This is a blog post that I have been planning for a while, but was waiting for the most appropriate time to write it. I’ve decided to do so now, as a couple of weeks ago, some of my research was published in a peer-reviewed journal, Reference Services Review. This article was co-authored with my MA Librarianship dissertation supervisor and based on the work that I did for my dissertation. We started working on it a few days after I finished the MA last September, so I’ve waited a while to see my name in print! The whole process has been a great experience; I’ve had bits and bobs published before, but never in a peer-reviewed journal, and never a case study like this, so it was all new. It’s also been an exhausting one – finding the energy to return to my dissertation after spending all summer on it and working out how to turn it into an article, trying to finish the version to be submitted at the same time as moving to an unfamiliar city and beginning my first professional post, going back to it again to make the suggested revisions that came out of the peer review, and all the time, knowing that there’s a possibility it won’t even be accepted for publication in the end! It has all been worth it though, to see my work published, in the official journal format, in a journal I used a lot for my coursework and dissertation. It has also given me the research and writing bug: since finding out it had been accepted for publication, I’ve upped my blogging and, as I mentioned in my last blog post, successfully had a paper accepted for the New Professionals Conference (which includes some of my own, albeit very basic, research). I’ve also made getting published and presenting at conferences one of my objectives for my Chartership PPDP. So, hopefully, it is the start of something exciting!
Obviously, my attitude had a part to play in getting to this point. I worked hard on my dissertation, expressed an active interest in the possibility of publication, and then put in the effort when all I wanted to do was give my brain a rest, get back into a sensible sleeping pattern, and forget about research methods! But a lot of the credit has to go to my dissertation supervisor, not only for all of the work she put in as co-author, and sorting out the submission process, but for her continued support throughout the time she was my supervisor. She helped me formulate my ideas, gave me a kick up the bum when I was refusing to do my data analysis because it scared me, read through drafts of chapters, liaised with various people when I wasn’t getting anywhere with them, and suggested publishing the research. And that’s just the dissertation; there was of course the references for job applications, which were often requested from her at short notice, I’m sure, and the support and encouragement offered both when I failed to get jobs, and when I secured one. If not for her support, I don’t think I would have had the confidence to even attempt writing a journal article. If she is reading this, I hope she understands how much I appreciate what she has done for me, and continued to do after I finished the MA; her support did not end once I ceased to become her student, and that meant a lot to me.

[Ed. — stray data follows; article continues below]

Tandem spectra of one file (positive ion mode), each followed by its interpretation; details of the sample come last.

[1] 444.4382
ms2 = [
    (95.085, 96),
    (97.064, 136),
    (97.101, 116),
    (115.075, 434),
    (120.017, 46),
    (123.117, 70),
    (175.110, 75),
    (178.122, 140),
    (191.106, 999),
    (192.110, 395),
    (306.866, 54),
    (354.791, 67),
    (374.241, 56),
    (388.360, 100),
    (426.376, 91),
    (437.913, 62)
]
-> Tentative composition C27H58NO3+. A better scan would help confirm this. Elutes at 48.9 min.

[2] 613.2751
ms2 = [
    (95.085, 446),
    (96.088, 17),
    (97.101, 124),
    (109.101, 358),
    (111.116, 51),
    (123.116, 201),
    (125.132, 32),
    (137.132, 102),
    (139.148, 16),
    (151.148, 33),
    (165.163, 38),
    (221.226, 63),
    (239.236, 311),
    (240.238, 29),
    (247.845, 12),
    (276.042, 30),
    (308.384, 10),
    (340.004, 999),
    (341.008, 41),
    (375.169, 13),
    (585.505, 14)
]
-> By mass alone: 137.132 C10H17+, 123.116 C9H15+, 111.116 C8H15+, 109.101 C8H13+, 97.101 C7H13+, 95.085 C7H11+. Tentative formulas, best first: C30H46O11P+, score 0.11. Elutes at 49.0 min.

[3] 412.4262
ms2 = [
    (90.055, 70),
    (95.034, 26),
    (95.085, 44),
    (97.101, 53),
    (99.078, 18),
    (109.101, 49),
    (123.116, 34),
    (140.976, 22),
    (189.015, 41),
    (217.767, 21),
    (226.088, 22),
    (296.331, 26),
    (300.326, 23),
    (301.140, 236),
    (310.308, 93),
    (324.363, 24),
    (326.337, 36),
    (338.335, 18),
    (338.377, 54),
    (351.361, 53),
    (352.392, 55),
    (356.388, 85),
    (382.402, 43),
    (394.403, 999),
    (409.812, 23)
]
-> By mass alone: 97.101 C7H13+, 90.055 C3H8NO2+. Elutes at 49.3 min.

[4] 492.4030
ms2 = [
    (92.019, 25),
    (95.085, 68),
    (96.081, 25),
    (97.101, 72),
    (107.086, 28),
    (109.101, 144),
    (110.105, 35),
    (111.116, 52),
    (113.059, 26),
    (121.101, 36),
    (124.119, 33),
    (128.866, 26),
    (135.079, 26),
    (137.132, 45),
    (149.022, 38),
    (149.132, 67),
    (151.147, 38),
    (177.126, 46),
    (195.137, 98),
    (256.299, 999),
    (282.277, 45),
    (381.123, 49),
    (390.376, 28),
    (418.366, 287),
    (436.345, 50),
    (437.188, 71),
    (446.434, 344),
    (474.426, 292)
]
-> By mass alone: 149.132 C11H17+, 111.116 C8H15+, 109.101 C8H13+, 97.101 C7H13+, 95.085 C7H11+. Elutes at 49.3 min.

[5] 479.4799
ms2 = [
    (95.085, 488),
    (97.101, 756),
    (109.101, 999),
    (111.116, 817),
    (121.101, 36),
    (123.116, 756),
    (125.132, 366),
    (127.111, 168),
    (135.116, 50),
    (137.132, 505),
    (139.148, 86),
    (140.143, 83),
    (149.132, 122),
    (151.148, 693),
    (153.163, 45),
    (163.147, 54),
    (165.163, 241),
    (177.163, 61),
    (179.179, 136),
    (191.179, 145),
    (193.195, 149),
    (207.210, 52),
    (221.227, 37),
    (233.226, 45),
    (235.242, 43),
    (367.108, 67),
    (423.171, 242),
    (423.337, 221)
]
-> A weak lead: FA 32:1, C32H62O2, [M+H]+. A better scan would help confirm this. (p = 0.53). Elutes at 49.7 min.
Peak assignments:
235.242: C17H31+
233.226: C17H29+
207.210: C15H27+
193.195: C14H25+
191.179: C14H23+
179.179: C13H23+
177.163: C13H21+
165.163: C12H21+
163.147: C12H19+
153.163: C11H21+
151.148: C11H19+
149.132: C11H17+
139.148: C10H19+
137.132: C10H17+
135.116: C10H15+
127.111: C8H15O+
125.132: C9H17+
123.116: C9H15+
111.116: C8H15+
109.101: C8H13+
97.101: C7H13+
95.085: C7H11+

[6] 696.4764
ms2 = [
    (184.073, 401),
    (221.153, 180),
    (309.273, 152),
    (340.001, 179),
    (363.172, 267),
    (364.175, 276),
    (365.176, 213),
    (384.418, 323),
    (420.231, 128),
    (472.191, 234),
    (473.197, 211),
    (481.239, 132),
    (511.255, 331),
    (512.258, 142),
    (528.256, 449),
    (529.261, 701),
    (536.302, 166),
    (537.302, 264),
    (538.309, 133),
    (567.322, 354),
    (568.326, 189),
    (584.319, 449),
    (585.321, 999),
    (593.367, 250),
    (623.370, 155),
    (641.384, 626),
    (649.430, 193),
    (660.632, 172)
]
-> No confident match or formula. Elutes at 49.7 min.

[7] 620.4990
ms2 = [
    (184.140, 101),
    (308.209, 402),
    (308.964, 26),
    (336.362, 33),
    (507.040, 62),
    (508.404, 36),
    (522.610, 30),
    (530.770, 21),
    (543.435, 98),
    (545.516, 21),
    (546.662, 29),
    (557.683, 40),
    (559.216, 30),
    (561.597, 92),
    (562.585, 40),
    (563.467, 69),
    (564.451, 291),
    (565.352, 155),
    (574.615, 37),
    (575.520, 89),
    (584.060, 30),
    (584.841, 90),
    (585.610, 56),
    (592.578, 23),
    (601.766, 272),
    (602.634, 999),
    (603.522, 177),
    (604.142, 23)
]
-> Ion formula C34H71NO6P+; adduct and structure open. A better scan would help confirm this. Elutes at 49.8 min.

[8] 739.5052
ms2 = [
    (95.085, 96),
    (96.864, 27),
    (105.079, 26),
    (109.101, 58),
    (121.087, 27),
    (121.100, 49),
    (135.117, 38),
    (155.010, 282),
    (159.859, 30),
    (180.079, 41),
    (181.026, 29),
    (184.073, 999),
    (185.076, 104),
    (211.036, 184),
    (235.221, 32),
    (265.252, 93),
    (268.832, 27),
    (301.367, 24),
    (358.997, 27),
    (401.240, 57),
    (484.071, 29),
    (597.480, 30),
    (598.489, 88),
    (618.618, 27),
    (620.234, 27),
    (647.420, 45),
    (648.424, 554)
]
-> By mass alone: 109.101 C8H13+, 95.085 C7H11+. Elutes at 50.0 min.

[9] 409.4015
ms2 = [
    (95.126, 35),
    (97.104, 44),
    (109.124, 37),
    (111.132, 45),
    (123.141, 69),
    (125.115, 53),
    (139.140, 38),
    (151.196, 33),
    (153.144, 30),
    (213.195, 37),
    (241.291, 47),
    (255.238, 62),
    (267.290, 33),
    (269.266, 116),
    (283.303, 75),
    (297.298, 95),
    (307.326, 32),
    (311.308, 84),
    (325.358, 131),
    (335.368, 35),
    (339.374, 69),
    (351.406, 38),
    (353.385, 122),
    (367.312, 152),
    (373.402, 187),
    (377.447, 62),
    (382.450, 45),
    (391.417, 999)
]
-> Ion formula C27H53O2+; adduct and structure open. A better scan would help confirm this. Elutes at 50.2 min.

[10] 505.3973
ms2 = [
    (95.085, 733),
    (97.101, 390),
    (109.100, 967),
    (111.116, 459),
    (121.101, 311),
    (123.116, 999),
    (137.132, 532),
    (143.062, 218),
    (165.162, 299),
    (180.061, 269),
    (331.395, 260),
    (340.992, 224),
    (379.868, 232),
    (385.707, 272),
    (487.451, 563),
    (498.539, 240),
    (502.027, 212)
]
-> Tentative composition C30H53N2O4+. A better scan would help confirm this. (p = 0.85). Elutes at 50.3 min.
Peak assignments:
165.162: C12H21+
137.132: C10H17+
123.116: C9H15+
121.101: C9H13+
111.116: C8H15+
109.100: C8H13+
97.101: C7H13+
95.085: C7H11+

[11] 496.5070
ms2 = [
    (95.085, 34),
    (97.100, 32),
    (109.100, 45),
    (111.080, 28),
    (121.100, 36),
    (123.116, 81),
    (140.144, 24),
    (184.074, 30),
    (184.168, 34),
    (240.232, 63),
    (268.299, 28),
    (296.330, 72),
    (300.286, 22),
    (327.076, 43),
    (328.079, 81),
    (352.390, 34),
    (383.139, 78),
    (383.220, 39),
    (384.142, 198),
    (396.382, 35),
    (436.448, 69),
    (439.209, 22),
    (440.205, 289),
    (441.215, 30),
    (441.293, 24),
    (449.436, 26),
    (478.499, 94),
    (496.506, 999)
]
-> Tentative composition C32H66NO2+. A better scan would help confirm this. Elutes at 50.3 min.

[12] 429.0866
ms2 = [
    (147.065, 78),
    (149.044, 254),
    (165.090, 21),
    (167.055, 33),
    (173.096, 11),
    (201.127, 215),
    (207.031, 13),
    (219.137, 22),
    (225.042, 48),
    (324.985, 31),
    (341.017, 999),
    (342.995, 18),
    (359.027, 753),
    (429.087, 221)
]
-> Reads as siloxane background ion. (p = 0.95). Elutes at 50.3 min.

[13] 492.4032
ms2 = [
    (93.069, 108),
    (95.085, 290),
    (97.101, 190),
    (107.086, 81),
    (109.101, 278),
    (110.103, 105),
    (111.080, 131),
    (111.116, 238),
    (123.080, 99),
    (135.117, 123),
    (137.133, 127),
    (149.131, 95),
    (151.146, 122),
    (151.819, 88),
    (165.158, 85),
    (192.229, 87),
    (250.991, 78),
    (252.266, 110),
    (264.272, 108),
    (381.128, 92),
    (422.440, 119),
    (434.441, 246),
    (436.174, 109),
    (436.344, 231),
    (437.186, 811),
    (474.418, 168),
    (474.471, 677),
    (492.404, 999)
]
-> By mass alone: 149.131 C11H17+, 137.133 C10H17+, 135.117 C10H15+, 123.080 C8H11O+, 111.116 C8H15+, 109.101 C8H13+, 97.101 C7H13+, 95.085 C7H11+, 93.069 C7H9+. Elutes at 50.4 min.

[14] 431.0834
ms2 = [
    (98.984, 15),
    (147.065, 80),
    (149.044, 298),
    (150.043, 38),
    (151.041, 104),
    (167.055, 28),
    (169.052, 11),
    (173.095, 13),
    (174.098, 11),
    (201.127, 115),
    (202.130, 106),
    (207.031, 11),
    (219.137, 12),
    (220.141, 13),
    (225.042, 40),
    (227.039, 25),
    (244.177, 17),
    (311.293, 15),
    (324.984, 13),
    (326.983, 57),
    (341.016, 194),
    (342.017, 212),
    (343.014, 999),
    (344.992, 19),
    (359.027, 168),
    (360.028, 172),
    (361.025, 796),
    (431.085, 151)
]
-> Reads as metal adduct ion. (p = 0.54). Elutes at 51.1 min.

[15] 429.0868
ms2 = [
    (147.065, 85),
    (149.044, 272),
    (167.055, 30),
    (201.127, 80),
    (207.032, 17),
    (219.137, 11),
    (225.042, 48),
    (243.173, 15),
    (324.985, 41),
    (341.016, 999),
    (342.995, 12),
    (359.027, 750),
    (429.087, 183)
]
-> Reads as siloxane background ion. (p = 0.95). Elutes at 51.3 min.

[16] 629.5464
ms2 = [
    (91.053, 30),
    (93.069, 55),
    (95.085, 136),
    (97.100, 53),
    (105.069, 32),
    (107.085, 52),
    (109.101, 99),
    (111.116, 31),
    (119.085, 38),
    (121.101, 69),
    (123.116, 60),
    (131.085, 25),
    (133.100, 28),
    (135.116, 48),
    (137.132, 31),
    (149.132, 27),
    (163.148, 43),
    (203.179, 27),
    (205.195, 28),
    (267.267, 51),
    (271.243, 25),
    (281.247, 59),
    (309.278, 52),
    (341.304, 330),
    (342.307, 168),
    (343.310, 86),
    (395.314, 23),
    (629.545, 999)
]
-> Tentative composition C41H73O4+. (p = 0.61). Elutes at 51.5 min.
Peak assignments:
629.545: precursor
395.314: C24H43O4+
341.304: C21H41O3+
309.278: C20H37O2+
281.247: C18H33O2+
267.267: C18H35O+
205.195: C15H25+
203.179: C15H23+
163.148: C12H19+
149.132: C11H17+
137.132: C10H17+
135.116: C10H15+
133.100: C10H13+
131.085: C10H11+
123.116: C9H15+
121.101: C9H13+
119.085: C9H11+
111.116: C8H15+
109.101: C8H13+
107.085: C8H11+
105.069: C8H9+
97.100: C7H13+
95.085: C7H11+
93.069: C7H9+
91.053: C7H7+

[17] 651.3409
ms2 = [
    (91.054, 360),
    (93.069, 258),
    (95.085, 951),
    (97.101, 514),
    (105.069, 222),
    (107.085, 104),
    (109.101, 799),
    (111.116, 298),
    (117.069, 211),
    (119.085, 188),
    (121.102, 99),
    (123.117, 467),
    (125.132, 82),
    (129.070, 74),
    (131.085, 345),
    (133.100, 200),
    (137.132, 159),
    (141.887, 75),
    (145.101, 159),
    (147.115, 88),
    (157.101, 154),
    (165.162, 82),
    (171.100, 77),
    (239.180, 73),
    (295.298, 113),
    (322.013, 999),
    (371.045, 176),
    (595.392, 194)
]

At library school, if you do a dissertation, you get a chance to carry out your own research, to the extent that you might not get again, or at least not very often, in terms of time to carry out the research, access to people and resources, and, most importantly, the support of a supervisor who is an experienced researcher in your area, and who really knows their stuff. This is what I meant when I gave this blog post its title. If you are at all interested in writing for publication, or even just think you’ve discovered something that should be shared with the LIS world, I encourage you to suggest the possibility of co-authoring a piece with your supervisor, and to do it as soon as possible after you’ve submitted your dissertation, while you’re still in a writing and research frame of mind and it’s still fresh in your head. It will be tiring, and may feel like the last thing you want to do, but I encourage you to make the effort; the final product will be worth it. I already know of at least one blog post and a couple of tweets which have engaged with my article, and that is just as rewarding as the actual publication, as it shows that we have made some kind of contribution to the LIS research and practitioner landscape.
I’m sure there are other ways in which we can make the most of library school after we’ve graduated, and I may write further blog posts on this topic. I would also love to hear your thoughts. In the meantime, I reiterate my encouragement to make the most of the opportunity to create something useful and/or original at library school.